The importance of this “closed system” is also reflected in the political “loot” the Straw Hats acquire. With each new island they save or kingdom they restore, they are in fact establishing key political ties across the Grand Line, creating a network of allies that spans from the East Blue all the way through the New World. It is indeed fun to see the Straw Hats make friends, but it’s even more fun to be able to slot those friends directly into the world crisis that’s currently brewing, and think on how each new allegiance bolsters their eventual moves against the navy and emperors. With the scale of the world essentially set by the world summit, we now know that the Straw Hats will be firmly supported by at least half a dozen key kingdoms, as well as the many informal groups composing the larger Straw Hat Alliance. With every arc they complete, the eventual shape of their global alliance comes more fully into view.


One Piece


On a micro level, this founding of alliances is illustrated in a very different way: the addition of new crewmates. Oda is very judicious in how he doles out new crewmates, as they are one of the most vaunted and consequential categories in his bag of treasures. Each new crewmate will fundamentally bolster the team’s base capabilities in some way, while also changing the overall group dynamic. Early on, you could find yourself on the Straw Hats with a good joke and a pocket of caltrops — at this point, they’re recruiting legends and heroes directly, giving each new arc the subtle seasoning of “who might join the Straw Hats this time?” And after a full arc of journeying with this or that new companion, is there any better feeling than knowing they’ll be joining the team for good?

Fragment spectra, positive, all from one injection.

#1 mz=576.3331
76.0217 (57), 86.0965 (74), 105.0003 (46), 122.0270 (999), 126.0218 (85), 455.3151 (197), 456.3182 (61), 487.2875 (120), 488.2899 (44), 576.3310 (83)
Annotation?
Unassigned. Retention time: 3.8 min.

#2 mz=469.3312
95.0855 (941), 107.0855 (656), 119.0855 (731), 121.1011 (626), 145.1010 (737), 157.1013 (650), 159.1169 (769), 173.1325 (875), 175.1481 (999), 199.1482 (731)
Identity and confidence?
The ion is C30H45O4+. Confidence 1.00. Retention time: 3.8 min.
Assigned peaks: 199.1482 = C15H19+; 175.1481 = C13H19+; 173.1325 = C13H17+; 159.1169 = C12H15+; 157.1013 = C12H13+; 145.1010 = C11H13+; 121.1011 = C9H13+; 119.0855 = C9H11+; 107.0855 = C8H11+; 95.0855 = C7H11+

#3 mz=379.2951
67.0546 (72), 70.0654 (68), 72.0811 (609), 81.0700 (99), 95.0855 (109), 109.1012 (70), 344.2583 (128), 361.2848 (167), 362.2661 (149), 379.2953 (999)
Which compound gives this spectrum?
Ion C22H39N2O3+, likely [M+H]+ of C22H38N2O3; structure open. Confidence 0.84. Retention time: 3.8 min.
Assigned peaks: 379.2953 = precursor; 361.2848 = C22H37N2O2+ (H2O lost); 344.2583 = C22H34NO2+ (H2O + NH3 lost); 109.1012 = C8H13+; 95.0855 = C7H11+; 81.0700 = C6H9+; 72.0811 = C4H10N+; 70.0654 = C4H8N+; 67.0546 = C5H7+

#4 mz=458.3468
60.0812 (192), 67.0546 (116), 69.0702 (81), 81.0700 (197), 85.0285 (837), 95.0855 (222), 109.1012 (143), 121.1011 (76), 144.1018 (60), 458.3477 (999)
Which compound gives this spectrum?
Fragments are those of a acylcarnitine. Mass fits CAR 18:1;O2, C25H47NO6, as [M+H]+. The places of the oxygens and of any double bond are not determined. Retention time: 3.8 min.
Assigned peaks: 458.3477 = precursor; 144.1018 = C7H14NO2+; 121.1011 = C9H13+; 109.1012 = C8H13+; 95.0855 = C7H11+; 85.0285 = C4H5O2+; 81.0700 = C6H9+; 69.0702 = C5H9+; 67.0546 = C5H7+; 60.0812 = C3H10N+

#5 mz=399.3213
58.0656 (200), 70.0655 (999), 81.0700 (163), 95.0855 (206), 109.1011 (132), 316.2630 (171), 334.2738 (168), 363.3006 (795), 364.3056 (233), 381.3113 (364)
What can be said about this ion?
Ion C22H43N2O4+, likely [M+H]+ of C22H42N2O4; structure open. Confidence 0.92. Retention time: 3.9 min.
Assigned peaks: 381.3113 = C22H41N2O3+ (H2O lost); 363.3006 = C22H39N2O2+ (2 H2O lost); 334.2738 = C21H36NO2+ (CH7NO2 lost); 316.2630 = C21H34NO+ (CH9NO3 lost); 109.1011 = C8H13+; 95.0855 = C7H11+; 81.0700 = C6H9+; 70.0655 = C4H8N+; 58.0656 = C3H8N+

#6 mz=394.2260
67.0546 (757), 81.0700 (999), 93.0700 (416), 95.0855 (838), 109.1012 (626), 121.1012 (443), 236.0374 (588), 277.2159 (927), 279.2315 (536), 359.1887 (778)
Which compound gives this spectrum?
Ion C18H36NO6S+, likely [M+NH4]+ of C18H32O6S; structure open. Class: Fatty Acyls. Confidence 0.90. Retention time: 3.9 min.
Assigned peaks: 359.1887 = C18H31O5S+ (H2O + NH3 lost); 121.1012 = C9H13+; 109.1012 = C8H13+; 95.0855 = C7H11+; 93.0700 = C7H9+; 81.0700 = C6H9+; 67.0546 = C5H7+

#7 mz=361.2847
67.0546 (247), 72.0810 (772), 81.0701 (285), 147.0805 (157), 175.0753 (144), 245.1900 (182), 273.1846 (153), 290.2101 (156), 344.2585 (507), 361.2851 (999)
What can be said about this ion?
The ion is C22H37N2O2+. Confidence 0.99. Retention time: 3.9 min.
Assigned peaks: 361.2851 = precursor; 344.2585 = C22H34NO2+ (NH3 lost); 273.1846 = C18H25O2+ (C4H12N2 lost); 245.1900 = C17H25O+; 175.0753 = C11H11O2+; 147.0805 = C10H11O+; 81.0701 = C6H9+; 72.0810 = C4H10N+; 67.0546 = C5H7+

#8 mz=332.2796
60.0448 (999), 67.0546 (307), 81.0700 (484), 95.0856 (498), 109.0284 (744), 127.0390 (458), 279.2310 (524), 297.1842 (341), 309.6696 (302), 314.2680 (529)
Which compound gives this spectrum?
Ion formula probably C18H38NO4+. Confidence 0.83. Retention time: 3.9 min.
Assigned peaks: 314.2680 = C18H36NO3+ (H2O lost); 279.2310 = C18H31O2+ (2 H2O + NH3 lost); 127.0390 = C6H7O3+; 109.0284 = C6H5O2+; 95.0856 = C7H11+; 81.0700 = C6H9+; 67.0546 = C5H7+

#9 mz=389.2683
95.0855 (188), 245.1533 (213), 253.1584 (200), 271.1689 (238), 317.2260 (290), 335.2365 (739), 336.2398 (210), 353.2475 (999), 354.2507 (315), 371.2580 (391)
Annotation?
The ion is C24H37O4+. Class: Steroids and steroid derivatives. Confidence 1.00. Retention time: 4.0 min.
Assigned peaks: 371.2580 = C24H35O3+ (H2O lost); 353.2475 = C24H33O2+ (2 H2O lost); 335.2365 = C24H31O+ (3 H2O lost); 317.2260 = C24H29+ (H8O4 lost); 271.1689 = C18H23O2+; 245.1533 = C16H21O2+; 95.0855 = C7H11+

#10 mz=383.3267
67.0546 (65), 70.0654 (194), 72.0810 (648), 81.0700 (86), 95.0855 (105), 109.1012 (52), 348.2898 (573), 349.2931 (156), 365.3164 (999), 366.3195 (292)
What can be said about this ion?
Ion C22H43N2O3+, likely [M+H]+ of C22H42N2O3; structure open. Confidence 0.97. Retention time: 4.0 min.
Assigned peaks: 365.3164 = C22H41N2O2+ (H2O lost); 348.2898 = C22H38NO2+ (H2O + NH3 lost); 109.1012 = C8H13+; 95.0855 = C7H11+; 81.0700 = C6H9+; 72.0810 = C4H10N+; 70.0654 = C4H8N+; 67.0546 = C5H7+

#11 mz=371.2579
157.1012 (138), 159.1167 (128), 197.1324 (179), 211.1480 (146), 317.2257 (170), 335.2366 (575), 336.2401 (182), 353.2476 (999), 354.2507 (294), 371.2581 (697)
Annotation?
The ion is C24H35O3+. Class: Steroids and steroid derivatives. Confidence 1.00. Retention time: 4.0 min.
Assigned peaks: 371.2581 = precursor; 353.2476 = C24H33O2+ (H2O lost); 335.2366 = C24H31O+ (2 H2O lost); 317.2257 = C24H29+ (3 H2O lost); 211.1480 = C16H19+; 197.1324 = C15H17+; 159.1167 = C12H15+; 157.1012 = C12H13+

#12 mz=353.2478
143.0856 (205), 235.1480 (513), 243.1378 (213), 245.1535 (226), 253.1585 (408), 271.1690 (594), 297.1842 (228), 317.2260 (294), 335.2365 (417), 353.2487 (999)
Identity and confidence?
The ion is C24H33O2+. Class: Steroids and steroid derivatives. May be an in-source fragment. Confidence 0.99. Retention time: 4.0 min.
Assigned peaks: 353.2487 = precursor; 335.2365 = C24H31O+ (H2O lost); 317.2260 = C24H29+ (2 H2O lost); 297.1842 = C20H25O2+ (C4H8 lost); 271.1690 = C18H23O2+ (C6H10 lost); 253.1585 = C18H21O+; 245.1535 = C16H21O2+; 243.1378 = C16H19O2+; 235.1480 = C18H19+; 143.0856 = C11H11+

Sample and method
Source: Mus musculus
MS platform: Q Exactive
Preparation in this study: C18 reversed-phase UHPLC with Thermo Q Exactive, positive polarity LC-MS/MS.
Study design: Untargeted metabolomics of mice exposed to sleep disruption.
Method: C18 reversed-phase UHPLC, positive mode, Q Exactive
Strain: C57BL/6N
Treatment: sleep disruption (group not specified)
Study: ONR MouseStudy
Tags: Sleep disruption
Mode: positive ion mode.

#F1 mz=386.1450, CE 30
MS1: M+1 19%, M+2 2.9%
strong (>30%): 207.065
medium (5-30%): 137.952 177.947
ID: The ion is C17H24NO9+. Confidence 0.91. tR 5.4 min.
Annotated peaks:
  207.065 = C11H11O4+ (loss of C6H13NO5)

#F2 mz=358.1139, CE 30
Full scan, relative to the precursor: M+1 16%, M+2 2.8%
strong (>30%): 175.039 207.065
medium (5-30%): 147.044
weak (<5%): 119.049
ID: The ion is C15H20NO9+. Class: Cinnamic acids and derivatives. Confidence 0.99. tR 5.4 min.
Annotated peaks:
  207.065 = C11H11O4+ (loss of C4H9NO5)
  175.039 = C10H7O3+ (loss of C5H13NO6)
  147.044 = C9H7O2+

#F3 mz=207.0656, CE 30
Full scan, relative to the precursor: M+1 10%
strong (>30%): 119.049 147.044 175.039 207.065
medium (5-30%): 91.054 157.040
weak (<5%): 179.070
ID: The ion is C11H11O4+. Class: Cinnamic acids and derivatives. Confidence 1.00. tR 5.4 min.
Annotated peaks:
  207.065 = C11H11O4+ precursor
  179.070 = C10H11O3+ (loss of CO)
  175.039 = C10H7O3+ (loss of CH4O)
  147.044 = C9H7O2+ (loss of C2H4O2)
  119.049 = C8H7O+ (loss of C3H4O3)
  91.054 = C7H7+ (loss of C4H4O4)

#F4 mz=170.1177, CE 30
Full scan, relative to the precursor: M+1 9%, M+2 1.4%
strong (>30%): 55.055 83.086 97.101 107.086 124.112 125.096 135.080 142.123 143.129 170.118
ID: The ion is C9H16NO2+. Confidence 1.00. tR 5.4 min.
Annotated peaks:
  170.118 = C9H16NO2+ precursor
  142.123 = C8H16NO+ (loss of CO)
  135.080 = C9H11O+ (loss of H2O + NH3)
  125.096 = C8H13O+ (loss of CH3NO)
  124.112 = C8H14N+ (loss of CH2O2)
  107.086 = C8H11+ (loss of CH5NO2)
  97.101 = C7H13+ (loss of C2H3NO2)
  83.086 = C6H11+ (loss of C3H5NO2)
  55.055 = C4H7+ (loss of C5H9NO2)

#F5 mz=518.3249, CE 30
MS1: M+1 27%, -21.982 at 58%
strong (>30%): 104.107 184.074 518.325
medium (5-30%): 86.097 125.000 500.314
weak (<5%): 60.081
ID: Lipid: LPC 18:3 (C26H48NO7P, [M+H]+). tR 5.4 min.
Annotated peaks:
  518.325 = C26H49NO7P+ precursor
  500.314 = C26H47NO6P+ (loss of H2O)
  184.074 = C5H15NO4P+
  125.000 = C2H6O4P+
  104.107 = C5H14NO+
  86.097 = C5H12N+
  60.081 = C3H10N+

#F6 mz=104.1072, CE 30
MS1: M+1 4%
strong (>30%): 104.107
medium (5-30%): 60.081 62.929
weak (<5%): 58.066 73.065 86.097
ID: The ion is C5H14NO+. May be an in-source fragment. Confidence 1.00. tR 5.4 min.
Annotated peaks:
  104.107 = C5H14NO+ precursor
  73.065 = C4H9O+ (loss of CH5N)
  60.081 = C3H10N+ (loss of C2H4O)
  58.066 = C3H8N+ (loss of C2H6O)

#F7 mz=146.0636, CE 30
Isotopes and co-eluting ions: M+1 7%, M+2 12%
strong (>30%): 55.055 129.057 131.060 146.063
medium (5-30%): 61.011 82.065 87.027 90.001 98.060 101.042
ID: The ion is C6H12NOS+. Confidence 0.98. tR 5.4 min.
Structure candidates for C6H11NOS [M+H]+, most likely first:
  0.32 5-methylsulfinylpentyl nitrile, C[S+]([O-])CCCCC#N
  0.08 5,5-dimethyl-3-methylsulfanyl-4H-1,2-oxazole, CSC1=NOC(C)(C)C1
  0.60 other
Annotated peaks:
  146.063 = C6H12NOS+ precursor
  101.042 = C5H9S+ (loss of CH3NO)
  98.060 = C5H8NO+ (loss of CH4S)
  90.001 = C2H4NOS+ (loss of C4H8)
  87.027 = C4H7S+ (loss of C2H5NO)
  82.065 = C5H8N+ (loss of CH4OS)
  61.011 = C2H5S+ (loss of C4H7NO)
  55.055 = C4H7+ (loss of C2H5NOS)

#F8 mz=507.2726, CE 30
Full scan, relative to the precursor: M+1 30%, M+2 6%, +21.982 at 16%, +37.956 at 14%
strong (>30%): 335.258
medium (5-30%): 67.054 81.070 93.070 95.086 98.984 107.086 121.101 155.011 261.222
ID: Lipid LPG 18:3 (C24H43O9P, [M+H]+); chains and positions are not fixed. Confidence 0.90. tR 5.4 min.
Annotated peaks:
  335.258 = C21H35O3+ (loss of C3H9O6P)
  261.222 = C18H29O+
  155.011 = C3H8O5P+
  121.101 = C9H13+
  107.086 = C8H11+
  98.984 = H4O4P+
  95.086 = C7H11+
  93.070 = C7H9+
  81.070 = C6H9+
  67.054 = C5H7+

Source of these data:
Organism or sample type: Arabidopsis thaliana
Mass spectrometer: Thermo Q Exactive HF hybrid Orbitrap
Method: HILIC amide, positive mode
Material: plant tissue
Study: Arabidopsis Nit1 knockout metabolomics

RELATED: One Piece Develops Its Story Like a Roleplaying Game


Along with all of these personal, political, and renown-based prizes, Oda also frequently just gives the team some precious new treasure, something that both embodies the characteristics of its arc and also meaningfully supplements the Straw Hats’ abilities. Skypiea handed Usopp the dials and Nami her wave rider, giving two of the Straw Hats’ more utility-oriented members some character-appropriate new tricks. Water 7 gained them a new ship with a bevy of exciting features, while Whole Cake Island continued Nami’s ascension into some kind of electric warlock through the acquisition of Zeus. As for Wano, have you seen Zoro’s new sword? Though Oda mostly dabbles in big conceptual upgrades, he also seems to appreciate the appeal of old-fashioned treasure and makes sure to regularly supply the Straw Hats with meaningful, class-relevant goodies.


One Piece


Collectively, all these forms of treasure and renown ease the passage from one arc to the next, solidify the significance of each arc within the greater One Piece universe, and give each victory a tangible indicator of reward and accomplishment. Oda is tremendously generous to the Straw Hats, and his generosity makes the end of each new arc one of my favorite One Piece experiences. I’m eager to see what spoils Wano will provide, and please let me know all your own favorite One Piece looting episodes in the comments!




Nick Creamer has been writing about cartoons for too many years now and is always ready to cry about Madoka. You can find more of his work at his blog Wrong Every Time, or follow him on Twitter.

Source: Crunchyroll


“If you’re not remembered, then you never existed.”